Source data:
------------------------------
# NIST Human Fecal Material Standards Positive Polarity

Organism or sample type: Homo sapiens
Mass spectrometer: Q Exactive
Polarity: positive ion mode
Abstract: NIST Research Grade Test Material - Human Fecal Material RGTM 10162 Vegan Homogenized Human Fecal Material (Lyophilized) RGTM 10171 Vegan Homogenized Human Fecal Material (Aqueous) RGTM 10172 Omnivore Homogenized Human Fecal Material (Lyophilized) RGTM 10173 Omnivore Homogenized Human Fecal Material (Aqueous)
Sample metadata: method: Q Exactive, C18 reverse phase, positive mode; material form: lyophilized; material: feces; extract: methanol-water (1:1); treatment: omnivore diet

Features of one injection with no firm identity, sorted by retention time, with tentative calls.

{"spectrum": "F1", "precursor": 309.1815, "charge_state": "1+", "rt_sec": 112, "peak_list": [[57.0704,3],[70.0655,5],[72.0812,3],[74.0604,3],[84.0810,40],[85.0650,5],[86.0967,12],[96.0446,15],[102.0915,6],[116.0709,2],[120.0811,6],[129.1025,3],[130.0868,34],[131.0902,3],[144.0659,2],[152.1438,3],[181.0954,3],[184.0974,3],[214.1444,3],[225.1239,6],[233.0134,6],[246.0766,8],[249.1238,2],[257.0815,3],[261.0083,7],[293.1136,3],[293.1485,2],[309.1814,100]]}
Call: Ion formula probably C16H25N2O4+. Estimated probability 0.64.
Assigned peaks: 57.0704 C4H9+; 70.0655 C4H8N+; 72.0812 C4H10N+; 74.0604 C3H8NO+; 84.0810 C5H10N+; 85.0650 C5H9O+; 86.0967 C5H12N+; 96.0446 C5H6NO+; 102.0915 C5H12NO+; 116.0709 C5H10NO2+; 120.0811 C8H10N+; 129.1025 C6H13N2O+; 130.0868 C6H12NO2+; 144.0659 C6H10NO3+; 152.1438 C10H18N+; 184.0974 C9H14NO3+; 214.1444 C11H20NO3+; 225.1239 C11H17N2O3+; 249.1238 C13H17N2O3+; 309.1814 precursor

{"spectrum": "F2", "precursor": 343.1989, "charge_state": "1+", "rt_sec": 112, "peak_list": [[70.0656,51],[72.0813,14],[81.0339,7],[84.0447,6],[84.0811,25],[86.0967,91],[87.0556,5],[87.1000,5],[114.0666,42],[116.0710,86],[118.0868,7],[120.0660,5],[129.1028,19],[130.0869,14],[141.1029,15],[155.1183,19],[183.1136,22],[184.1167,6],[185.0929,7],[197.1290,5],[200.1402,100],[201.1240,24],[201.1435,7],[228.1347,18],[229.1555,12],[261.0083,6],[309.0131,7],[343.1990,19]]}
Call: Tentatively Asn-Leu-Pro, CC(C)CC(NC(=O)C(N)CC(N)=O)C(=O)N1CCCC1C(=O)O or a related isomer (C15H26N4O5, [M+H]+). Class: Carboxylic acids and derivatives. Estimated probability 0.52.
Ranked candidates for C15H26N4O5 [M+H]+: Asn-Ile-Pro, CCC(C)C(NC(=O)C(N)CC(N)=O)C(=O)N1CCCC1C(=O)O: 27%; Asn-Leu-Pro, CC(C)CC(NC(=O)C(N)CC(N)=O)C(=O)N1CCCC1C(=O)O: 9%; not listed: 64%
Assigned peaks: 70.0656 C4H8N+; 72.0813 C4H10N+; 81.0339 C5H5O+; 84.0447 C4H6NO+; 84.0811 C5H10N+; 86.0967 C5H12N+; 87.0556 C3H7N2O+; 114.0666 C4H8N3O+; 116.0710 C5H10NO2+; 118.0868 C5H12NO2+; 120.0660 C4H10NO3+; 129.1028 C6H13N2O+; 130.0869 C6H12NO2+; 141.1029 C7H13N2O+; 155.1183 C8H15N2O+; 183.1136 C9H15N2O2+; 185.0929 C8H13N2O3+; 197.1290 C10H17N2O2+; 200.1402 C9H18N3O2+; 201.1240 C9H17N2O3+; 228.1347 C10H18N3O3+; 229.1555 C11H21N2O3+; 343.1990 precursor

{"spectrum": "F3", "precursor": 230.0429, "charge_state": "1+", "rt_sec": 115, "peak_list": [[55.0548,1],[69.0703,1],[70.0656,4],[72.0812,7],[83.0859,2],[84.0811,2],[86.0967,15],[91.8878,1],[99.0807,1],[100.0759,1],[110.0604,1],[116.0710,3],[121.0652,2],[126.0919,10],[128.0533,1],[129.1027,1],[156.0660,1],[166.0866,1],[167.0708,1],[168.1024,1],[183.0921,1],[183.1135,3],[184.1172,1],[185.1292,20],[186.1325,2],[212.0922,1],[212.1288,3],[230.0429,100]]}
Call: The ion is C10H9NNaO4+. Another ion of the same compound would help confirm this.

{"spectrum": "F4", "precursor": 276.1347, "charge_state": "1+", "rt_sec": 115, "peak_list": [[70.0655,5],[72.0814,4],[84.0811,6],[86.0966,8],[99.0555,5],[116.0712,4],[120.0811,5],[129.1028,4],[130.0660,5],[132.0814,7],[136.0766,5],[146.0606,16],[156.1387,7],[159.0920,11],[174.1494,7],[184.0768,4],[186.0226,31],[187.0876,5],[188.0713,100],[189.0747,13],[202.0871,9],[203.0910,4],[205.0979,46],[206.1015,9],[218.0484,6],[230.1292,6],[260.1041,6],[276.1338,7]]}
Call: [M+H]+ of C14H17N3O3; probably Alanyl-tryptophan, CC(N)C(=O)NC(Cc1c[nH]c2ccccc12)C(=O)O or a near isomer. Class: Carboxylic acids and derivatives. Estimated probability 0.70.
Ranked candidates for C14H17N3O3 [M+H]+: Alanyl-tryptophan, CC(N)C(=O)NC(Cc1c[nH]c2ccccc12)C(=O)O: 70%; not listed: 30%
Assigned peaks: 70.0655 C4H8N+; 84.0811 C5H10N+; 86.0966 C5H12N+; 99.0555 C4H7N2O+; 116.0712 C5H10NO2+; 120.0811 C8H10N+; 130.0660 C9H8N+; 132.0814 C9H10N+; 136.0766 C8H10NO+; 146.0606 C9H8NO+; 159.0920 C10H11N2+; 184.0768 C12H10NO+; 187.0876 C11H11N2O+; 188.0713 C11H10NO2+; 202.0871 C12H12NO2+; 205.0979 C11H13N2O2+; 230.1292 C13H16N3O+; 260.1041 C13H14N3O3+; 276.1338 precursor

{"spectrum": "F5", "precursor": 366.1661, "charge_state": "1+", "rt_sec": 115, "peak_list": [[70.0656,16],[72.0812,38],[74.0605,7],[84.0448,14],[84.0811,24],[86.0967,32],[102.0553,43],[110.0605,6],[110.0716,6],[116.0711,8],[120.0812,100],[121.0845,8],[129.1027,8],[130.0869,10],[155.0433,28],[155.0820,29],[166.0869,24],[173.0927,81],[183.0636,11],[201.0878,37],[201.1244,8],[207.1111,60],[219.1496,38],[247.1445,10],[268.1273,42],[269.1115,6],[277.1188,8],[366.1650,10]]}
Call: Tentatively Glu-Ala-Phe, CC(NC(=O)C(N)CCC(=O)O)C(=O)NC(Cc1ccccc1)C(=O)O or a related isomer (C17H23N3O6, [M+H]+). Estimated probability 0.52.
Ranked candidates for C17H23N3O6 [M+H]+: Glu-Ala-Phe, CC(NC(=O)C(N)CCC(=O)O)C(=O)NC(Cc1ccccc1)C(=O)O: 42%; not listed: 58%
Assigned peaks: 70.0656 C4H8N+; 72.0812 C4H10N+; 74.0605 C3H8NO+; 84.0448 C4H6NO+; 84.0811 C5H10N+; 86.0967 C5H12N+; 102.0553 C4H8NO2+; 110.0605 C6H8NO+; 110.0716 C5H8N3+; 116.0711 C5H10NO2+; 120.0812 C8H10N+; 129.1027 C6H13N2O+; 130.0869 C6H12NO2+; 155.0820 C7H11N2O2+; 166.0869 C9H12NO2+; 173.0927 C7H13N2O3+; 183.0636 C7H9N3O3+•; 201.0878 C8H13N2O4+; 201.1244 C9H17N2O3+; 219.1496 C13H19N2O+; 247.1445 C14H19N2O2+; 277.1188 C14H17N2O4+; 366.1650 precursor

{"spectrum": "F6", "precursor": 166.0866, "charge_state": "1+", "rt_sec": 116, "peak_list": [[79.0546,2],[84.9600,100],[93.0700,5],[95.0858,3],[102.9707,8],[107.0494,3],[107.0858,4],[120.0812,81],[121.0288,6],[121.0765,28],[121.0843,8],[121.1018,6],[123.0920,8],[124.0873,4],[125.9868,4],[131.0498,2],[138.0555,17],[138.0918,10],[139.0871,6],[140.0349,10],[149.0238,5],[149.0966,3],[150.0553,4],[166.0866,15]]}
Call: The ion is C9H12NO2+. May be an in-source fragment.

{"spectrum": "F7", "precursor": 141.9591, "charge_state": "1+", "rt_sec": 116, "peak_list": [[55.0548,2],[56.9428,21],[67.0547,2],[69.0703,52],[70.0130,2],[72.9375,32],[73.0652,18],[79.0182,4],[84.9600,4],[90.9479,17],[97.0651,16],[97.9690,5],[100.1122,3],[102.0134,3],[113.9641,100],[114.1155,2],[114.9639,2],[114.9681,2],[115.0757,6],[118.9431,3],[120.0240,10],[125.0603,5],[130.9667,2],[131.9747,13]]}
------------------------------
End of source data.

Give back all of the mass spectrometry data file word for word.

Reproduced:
# NIST Human Fecal Material Standards Positive Polarity

Organism or sample type: Homo sapiens
Mass spectrometer: Q Exactive
Polarity: positive ion mode
Abstract: NIST Research Grade Test Material - Human Fecal Material RGTM 10162 Vegan Homogenized Human Fecal Material (Lyophilized) RGTM 10171 Vegan Homogenized Human Fecal Material (Aqueous) RGTM 10172 Omnivore Homogenized Human Fecal Material (Lyophilized) RGTM 10173 Omnivore Homogenized Human Fecal Material (Aqueous)
Sample metadata: method: Q Exactive, C18 reverse phase, positive mode; material form: lyophilized; material: feces; extract: methanol-water (1:1); treatment: omnivore diet

Features of one injection with no firm identity, sorted by retention time, with tentative calls.

{"spectrum": "F1", "precursor": 309.1815, "charge_state": "1+", "rt_sec": 112, "peak_list": [[57.0704,3],[70.0655,5],[72.0812,3],[74.0604,3],[84.0810,40],[85.0650,5],[86.0967,12],[96.0446,15],[102.0915,6],[116.0709,2],[120.0811,6],[129.1025,3],[130.0868,34],[131.0902,3],[144.0659,2],[152.1438,3],[181.0954,3],[184.0974,3],[214.1444,3],[225.1239,6],[233.0134,6],[246.0766,8],[249.1238,2],[257.0815,3],[261.0083,7],[293.1136,3],[293.1485,2],[309.1814,100]]}
Call: Ion formula probably C16H25N2O4+. Estimated probability 0.64.
Assigned peaks: 57.0704 C4H9+; 70.0655 C4H8N+; 72.0812 C4H10N+; 74.0604 C3H8NO+; 84.0810 C5H10N+; 85.0650 C5H9O+; 86.0967 C5H12N+; 96.0446 C5H6NO+; 102.0915 C5H12NO+; 116.0709 C5H10NO2+; 120.0811 C8H10N+; 129.1025 C6H13N2O+; 130.0868 C6H12NO2+; 144.0659 C6H10NO3+; 152.1438 C10H18N+; 184.0974 C9H14NO3+; 214.1444 C11H20NO3+; 225.1239 C11H17N2O3+; 249.1238 C13H17N2O3+; 309.1814 precursor

{"spectrum": "F2", "precursor": 343.1989, "charge_state": "1+", "rt_sec": 112, "peak_list": [[70.0656,51],[72.0813,14],[81.0339,7],[84.0447,6],[84.0811,25],[86.0967,91],[87.0556,5],[87.1000,5],[114.0666,42],[116.0710,86],[118.0868,7],[120.0660,5],[129.1028,19],[130.0869,14],[141.1029,15],[155.1183,19],[183.1136,22],[184.1167,6],[185.0929,7],[197.1290,5],[200.1402,100],[201.1240,24],[201.1435,7],[228.1347,18],[229.1555,12],[261.0083,6],[309.0131,7],[343.1990,19]]}
Call: Tentatively Asn-Leu-Pro, CC(C)CC(NC(=O)C(N)CC(N)=O)C(=O)N1CCCC1C(=O)O or a related isomer (C15H26N4O5, [M+H]+). Class: Carboxylic acids and derivatives. Estimated probability 0.52.
Ranked candidates for C15H26N4O5 [M+H]+: Asn-Ile-Pro, CCC(C)C(NC(=O)C(N)CC(N)=O)C(=O)N1CCCC1C(=O)O: 27%; Asn-Leu-Pro, CC(C)CC(NC(=O)C(N)CC(N)=O)C(=O)N1CCCC1C(=O)O: 9%; not listed: 64%
Assigned peaks: 70.0656 C4H8N+; 72.0813 C4H10N+; 81.0339 C5H5O+; 84.0447 C4H6NO+; 84.0811 C5H10N+; 86.0967 C5H12N+; 87.0556 C3H7N2O+; 114.0666 C4H8N3O+; 116.0710 C5H10NO2+; 118.0868 C5H12NO2+; 120.0660 C4H10NO3+; 129.1028 C6H13N2O+; 130.0869 C6H12NO2+; 141.1029 C7H13N2O+; 155.1183 C8H15N2O+; 183.1136 C9H15N2O2+; 185.0929 C8H13N2O3+; 197.1290 C10H17N2O2+; 200.1402 C9H18N3O2+; 201.1240 C9H17N2O3+; 228.1347 C10H18N3O3+; 229.1555 C11H21N2O3+; 343.1990 precursor

{"spectrum": "F3", "precursor": 230.0429, "charge_state": "1+", "rt_sec": 115, "peak_list": [[55.0548,1],[69.0703,1],[70.0656,4],[72.0812,7],[83.0859,2],[84.0811,2],[86.0967,15],[91.8878,1],[99.0807,1],[100.0759,1],[110.0604,1],[116.0710,3],[121.0652,2],[126.0919,10],[128.0533,1],[129.1027,1],[156.0660,1],[166.0866,1],[167.0708,1],[168.1024,1],[183.0921,1],[183.1135,3],[184.1172,1],[185.1292,20],[186.1325,2],[212.0922,1],[212.1288,3],[230.0429,100]]}
Call: The ion is C10H9NNaO4+. Another ion of the same compound would help confirm this.

{"spectrum": "F4", "precursor": 276.1347, "charge_state": "1+", "rt_sec": 115, "peak_list": [[70.0655,5],[72.0814,4],[84.0811,6],[86.0966,8],[99.0555,5],[116.0712,4],[120.0811,5],[129.1028,4],[130.0660,5],[132.0814,7],[136.0766,5],[146.0606,16],[156.1387,7],[159.0920,11],[174.1494,7],[184.0768,4],[186.0226,31],[187.0876,5],[188.0713,100],[189.0747,13],[202.0871,9],[203.0910,4],[205.0979,46],[206.1015,9],[218.0484,6],[230.1292,6],[260.1041,6],[276.1338,7]]}
Call: [M+H]+ of C14H17N3O3; probably Alanyl-tryptophan, CC(N)C(=O)NC(Cc1c[nH]c2ccccc12)C(=O)O or a near isomer. Class: Carboxylic acids and derivatives. Estimated probability 0.70.
Ranked candidates for C14H17N3O3 [M+H]+: Alanyl-tryptophan, CC(N)C(=O)NC(Cc1c[nH]c2ccccc12)C(=O)O: 70%; not listed: 30%
Assigned peaks: 70.0655 C4H8N+; 84.0811 C5H10N+; 86.0966 C5H12N+; 99.0555 C4H7N2O+; 116.0712 C5H10NO2+; 120.0811 C8H10N+; 130.0660 C9H8N+; 132.0814 C9H10N+; 136.0766 C8H10NO+; 146.0606 C9H8NO+; 159.0920 C10H11N2+; 184.0768 C12H10NO+; 187.0876 C11H11N2O+; 188.0713 C11H10NO2+; 202.0871 C12H12NO2+; 205.0979 C11H13N2O2+; 230.1292 C13H16N3O+; 260.1041 C13H14N3O3+; 276.1338 precursor

{"spectrum": "F5", "precursor": 366.1661, "charge_state": "1+", "rt_sec": 115, "peak_list": [[70.0656,16],[72.0812,38],[74.0605,7],[84.0448,14],[84.0811,24],[86.0967,32],[102.0553,43],[110.0605,6],[110.0716,6],[116.0711,8],[120.0812,100],[121.0845,8],[129.1027,8],[130.0869,10],[155.0433,28],[155.0820,29],[166.0869,24],[173.0927,81],[183.0636,11],[201.0878,37],[201.1244,8],[207.1111,60],[219.1496,38],[247.1445,10],[268.1273,42],[269.1115,6],[277.1188,8],[366.1650,10]]}
Call: Tentatively Glu-Ala-Phe, CC(NC(=O)C(N)CCC(=O)O)C(=O)NC(Cc1ccccc1)C(=O)O or a related isomer (C17H23N3O6, [M+H]+). Estimated probability 0.52.
Ranked candidates for C17H23N3O6 [M+H]+: Glu-Ala-Phe, CC(NC(=O)C(N)CCC(=O)O)C(=O)NC(Cc1ccccc1)C(=O)O: 42%; not listed: 58%
Assigned peaks: 70.0656 C4H8N+; 72.0812 C4H10N+; 74.0605 C3H8NO+; 84.0448 C4H6NO+; 84.0811 C5H10N+; 86.0967 C5H12N+; 102.0553 C4H8NO2+; 110.0605 C6H8NO+; 110.0716 C5H8N3+; 116.0711 C5H10NO2+; 120.0812 C8H10N+; 129.1027 C6H13N2O+; 130.0869 C6H12NO2+; 155.0820 C7H11N2O2+; 166.0869 C9H12NO2+; 173.0927 C7H13N2O3+; 183.0636 C7H9N3O3+•; 201.0878 C8H13N2O4+; 201.1244 C9H17N2O3+; 219.1496 C13H19N2O+; 247.1445 C14H19N2O2+; 277.1188 C14H17N2O4+; 366.1650 precursor

{"spectrum": "F6", "precursor": 166.0866, "charge_state": "1+", "rt_sec": 116, "peak_list": [[79.0546,2],[84.9600,100],[93.0700,5],[95.0858,3],[102.9707,8],[107.0494,3],[107.0858,4],[120.0812,81],[121.0288,6],[121.0765,28],[121.0843,8],[121.1018,6],[123.0920,8],[124.0873,4],[125.9868,4],[131.0498,2],[138.0555,17],[138.0918,10],[139.0871,6],[140.0349,10],[149.0238,5],[149.0966,3],[150.0553,4],[166.0866,15]]}
Call: The ion is C9H12NO2+. May be an in-source fragment.

{"spectrum": "F7", "precursor": 141.9591, "charge_state": "1+", "rt_sec": 116, "peak_list": [[55.0548,2],[56.9428,21],[67.0547,2],[69.0703,52],[70.0130,2],[72.9375,32],[73.0652,18],[79.0182,4],[84.9600,4],[90.9479,17],[97.0651,16],[97.9690,5],[100.1122,3],[102.0134,3],[113.9641,100],[114.1155,2],[114.9639,2],[114.9681,2],[115.0757,6],[118.9431,3],[120.0240,10],[125.0603,5],[130.9667,2],[131.9747,13]]}